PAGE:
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High Cholesterol Awareness, Treatment, and Control Among Hispanic/Latinos: Results From the Hispanic Community Health Study/Study of Latinos.
J Am Heart Assoc. 2015 Jun 24; 4(7)JA

Abstract

BACKGROUND

We assessed high cholesterol (HC) awareness, treatment, and control rates among US Hispanic/Latino adults and describe factors associated with HC awareness and management.

METHODS AND RESULTS

Baseline data (collected 2008-2011) from a multisite probability sample of Hispanic/Latino adults in the Hispanic Community Health Study/Study of Latinos (18 to 74 years old; N=16 207) were analyzed. HC was defined as low-density lipoprotein-cholesterol ≥130 mg/dL and/or total cholesterol ≥240 mg/dL or use of cholesterol-lowering medication. Among Hispanic/Latino adults with HC, almost half (49.3%) were not aware of their condition and only 29.5% were receiving treatment. Men had a higher HC prevalence than women (44.0% versus 40.5%) but a lower rate of treatment (28.1% versus 30.6%). Younger adults were significantly less likely to be HC aware compared to those who were older. Those with hypertension, diabetes, and high socioeconomic position were more likely to be HC aware. US-born Hispanic/Latino were more likely to be HC unaware than foreign-born Hispanics/Latinos, but longer US residency was significantly associated with being HC aware, treated, and controlled. Cholesterol control was achieved among 64.3% of those who were HC treated. However, younger adults, women, those with lower income, those uninsured, and more recent immigrants were less likely to be HC controlled. Individuals of Puerto Rican or Dominican background were most likely to be HC aware and treated, whereas those of Mexican or Central American background were least likely to be HC treated. Individuals of Cuban and South American background had the lowest rates of HC control, whereas Puerto Ricans had the highest.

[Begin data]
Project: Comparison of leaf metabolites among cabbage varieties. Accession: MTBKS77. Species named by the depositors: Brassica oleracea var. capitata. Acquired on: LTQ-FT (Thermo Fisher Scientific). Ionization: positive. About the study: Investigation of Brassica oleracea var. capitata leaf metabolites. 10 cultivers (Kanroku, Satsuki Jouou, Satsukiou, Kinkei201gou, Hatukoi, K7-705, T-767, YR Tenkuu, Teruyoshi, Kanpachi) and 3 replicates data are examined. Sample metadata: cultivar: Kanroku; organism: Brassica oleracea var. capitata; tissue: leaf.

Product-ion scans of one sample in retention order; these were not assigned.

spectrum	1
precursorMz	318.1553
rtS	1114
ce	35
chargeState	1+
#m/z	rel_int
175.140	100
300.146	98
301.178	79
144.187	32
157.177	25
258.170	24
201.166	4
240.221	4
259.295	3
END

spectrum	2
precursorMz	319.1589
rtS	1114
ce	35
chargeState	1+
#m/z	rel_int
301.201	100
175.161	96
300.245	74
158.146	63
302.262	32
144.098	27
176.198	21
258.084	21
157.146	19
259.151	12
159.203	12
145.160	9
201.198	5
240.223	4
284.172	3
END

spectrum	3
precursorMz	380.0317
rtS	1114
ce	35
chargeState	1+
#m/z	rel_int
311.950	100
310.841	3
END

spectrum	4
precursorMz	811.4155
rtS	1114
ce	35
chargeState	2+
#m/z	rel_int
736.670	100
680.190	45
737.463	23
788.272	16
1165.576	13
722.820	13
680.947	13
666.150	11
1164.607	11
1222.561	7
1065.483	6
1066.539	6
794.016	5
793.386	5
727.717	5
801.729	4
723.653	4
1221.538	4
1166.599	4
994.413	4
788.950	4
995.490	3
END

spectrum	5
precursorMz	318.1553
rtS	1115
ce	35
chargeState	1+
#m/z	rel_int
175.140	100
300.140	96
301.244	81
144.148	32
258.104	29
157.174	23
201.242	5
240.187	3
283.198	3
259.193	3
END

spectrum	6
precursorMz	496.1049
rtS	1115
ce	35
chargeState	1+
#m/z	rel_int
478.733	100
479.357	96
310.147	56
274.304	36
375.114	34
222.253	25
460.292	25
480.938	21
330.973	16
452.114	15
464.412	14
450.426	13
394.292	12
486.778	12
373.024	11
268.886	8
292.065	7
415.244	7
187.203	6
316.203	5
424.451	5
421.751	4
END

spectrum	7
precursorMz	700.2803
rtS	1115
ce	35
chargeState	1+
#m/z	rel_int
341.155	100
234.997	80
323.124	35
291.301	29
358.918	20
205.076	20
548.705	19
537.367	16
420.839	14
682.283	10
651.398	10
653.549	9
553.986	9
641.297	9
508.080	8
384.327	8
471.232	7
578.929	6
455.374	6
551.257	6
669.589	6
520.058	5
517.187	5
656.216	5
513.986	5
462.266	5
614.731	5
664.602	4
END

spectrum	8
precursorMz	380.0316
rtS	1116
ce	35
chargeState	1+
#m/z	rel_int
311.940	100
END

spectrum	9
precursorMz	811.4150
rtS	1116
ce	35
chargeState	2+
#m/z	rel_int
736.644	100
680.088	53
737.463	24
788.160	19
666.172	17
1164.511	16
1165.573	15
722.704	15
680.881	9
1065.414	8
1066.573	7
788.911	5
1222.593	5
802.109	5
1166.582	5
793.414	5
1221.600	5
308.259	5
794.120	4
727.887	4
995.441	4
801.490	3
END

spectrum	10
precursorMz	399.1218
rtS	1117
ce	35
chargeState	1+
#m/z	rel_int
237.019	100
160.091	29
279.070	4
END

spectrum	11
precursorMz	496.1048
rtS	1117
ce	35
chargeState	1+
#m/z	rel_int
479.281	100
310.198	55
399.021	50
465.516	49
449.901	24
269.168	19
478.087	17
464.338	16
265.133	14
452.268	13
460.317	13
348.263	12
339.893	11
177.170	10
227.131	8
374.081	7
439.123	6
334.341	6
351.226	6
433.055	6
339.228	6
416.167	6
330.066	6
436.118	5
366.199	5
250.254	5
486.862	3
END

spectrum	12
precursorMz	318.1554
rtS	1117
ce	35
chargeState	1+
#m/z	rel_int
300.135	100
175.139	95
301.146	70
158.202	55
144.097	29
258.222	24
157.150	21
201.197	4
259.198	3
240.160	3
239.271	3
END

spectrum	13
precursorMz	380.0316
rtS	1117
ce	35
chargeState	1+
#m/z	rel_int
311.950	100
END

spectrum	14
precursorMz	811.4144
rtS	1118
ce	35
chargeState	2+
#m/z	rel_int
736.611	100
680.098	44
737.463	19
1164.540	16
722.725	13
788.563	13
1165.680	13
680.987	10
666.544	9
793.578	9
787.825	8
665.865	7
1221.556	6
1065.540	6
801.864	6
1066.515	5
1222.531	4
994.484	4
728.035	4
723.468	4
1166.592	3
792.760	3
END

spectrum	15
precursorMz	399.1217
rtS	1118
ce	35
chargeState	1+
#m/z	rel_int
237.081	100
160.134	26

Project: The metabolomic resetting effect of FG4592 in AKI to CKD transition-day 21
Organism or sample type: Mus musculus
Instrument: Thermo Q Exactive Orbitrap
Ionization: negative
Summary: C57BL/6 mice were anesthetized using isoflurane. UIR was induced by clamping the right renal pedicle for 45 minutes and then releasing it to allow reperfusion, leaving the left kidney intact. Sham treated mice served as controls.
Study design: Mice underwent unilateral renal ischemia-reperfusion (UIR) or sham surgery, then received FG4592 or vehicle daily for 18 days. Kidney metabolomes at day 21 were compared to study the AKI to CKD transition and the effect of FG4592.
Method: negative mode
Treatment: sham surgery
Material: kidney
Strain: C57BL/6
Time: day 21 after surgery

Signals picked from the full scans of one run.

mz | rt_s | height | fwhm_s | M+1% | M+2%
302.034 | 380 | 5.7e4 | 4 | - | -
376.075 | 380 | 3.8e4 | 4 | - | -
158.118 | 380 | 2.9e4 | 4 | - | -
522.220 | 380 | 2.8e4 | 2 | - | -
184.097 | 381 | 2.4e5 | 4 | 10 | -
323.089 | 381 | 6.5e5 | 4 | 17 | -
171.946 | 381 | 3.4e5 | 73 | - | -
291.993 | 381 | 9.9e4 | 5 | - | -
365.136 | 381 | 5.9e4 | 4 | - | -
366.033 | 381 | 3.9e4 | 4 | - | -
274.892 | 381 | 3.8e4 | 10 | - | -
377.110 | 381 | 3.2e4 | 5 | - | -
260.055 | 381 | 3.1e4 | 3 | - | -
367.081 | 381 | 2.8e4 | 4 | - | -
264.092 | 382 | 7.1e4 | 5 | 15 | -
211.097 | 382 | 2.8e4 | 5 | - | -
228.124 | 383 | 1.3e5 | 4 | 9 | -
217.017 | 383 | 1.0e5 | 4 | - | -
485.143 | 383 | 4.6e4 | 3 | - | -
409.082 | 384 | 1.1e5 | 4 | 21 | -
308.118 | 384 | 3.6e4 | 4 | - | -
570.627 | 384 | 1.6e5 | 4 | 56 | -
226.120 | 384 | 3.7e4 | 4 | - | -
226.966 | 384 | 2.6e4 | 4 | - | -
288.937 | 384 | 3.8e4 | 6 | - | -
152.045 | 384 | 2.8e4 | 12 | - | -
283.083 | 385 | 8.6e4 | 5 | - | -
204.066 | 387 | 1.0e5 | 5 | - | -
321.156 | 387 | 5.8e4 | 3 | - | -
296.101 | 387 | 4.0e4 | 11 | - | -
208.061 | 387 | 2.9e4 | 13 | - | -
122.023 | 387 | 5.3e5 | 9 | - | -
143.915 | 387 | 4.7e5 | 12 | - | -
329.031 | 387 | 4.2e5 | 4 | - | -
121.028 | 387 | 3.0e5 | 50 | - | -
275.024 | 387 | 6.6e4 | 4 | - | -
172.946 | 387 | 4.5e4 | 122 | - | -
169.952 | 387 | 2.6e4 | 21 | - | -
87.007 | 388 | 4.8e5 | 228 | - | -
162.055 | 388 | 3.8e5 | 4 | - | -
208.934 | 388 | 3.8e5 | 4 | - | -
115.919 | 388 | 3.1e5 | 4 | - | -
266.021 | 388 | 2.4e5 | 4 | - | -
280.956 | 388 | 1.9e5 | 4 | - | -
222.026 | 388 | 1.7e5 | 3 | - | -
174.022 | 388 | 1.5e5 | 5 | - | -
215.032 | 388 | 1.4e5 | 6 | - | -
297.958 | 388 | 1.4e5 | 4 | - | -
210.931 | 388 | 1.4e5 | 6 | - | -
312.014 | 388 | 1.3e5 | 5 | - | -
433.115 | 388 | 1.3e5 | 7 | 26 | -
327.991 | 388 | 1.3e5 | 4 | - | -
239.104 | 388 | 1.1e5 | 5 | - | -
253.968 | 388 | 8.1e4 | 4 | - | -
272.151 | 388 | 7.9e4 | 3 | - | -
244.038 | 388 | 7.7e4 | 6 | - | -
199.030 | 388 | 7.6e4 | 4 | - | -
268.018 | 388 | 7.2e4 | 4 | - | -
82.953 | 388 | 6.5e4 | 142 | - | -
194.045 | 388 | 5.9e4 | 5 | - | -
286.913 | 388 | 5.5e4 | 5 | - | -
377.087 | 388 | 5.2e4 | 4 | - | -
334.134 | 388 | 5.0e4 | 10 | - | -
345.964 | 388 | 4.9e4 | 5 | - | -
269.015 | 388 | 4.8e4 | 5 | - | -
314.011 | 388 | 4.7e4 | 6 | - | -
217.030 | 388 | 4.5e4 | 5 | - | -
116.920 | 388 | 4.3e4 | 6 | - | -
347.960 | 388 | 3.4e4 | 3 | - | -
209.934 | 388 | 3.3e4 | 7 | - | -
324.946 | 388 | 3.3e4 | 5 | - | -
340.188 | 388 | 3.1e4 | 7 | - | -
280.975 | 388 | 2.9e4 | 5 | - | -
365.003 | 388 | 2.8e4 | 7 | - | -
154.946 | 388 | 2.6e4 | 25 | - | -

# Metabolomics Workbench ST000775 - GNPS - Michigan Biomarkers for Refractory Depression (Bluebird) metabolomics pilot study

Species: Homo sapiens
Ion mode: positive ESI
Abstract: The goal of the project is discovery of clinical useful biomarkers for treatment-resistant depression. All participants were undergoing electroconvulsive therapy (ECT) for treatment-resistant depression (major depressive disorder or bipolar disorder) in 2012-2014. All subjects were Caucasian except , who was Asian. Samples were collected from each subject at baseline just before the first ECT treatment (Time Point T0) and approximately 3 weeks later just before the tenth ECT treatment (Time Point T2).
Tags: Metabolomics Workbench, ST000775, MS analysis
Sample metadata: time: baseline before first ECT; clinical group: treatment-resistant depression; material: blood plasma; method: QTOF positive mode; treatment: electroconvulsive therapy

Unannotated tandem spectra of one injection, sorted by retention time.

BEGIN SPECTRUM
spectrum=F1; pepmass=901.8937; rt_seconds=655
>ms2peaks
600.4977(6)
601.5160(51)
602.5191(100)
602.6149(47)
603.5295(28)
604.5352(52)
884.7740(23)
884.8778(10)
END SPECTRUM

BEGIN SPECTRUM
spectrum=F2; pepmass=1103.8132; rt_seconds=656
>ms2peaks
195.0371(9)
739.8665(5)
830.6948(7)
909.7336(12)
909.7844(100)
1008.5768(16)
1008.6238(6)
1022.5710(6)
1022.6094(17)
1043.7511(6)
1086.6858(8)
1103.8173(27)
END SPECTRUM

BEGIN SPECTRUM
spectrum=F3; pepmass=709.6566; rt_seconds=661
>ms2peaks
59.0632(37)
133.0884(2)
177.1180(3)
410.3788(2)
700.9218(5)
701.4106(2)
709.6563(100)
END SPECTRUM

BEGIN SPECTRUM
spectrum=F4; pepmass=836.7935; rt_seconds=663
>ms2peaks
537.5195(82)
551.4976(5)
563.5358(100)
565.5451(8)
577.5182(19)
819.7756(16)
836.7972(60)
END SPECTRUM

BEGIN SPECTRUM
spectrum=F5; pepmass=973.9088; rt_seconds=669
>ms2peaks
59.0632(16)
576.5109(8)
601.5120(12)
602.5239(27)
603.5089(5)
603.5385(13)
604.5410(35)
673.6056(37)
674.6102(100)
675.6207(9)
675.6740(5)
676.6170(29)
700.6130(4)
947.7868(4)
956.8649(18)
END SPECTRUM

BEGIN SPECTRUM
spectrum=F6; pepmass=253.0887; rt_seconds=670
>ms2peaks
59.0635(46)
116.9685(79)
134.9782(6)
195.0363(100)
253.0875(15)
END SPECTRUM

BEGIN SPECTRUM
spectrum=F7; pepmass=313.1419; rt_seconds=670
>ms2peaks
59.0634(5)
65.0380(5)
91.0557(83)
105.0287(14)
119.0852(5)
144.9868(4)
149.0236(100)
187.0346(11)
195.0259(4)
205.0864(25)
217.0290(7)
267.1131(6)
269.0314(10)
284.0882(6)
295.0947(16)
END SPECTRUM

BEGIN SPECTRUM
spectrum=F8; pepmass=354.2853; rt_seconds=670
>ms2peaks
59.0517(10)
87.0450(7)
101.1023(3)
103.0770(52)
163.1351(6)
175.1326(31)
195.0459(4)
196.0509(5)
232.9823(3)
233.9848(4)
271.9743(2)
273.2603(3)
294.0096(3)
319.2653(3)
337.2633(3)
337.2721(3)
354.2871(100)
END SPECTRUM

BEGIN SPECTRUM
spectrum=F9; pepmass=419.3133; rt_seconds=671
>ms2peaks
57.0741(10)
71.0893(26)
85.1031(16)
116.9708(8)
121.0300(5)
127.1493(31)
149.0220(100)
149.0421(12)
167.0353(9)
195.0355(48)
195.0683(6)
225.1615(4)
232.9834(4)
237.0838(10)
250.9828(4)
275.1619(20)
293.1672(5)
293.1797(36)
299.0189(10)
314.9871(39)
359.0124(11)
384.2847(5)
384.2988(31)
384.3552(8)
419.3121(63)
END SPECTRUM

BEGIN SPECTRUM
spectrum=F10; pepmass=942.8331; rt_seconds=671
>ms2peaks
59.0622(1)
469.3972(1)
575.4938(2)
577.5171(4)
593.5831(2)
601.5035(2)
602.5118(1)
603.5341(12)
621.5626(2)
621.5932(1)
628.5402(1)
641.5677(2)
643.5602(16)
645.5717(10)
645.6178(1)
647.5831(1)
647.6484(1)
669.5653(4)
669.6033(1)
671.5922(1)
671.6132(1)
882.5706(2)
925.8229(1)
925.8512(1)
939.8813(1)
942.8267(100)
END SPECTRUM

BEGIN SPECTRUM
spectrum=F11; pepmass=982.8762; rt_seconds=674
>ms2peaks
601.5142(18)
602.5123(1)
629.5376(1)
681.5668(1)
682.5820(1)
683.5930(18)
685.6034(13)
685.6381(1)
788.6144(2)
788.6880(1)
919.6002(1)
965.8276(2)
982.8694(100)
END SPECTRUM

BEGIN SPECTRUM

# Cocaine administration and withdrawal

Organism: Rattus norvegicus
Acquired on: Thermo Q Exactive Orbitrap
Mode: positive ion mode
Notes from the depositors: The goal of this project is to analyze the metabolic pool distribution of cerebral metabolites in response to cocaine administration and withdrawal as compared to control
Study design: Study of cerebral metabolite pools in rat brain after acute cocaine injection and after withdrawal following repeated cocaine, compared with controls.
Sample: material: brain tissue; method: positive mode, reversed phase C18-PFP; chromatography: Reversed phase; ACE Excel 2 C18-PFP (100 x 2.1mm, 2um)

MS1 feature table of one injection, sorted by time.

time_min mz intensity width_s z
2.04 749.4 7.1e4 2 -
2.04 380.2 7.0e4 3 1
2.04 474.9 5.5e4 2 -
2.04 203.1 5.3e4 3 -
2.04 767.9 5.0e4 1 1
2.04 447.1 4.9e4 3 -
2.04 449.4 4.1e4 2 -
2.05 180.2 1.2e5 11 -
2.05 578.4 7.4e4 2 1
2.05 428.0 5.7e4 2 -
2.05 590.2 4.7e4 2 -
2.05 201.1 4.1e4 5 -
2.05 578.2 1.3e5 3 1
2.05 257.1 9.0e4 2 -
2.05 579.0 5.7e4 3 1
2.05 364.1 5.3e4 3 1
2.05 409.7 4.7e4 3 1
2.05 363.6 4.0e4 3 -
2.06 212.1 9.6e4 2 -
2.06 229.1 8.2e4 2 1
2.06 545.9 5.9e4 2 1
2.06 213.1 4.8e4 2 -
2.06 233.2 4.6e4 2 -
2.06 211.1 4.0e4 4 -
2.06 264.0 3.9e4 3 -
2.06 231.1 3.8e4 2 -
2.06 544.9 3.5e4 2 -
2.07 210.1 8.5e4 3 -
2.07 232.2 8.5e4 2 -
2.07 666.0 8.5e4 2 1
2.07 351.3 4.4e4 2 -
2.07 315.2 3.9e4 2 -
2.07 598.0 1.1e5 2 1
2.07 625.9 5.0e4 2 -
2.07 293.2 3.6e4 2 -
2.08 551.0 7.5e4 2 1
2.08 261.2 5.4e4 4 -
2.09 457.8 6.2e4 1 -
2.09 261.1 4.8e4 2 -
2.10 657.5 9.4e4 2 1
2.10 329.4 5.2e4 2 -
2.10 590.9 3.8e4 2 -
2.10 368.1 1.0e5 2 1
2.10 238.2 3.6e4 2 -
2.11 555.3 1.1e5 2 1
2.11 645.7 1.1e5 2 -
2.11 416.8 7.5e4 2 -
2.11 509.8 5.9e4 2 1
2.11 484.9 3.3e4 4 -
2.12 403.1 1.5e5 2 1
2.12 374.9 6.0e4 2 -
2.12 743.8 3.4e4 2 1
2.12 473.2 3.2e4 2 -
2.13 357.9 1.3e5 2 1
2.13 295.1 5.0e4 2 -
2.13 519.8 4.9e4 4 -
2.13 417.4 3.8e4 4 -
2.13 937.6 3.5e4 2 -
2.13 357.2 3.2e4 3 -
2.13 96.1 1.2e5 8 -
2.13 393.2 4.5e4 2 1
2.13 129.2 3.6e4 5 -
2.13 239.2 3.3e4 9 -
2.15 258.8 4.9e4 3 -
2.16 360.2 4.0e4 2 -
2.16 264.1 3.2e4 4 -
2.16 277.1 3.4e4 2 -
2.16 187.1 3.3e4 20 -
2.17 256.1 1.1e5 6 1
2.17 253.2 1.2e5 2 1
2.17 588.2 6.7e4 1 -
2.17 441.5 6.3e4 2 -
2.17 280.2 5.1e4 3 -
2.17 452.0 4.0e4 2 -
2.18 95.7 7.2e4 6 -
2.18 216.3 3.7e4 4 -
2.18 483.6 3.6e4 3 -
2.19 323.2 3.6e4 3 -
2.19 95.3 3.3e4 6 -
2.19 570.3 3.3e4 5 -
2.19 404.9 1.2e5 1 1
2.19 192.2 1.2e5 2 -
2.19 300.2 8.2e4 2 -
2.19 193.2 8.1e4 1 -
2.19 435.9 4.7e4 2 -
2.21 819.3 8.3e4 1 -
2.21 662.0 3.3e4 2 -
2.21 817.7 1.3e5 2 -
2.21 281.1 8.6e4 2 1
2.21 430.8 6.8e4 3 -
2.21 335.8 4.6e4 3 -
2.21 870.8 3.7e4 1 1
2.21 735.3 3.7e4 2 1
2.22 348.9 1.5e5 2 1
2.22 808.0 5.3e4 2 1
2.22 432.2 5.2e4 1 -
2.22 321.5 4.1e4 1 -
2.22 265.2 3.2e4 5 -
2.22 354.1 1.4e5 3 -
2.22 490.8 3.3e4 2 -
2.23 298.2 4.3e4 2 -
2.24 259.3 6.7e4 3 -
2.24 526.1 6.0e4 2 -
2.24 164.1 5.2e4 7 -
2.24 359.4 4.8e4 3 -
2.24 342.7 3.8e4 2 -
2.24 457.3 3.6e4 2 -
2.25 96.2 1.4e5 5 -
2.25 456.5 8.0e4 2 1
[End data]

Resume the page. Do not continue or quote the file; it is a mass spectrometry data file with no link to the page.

CONCLUSIONS

Understanding gaps in HC awareness, treatment, and control among US Hispanic/Latino adults can help inform physicians and policymakers to improve disease management and patient education programs.

Authors+Show Affiliations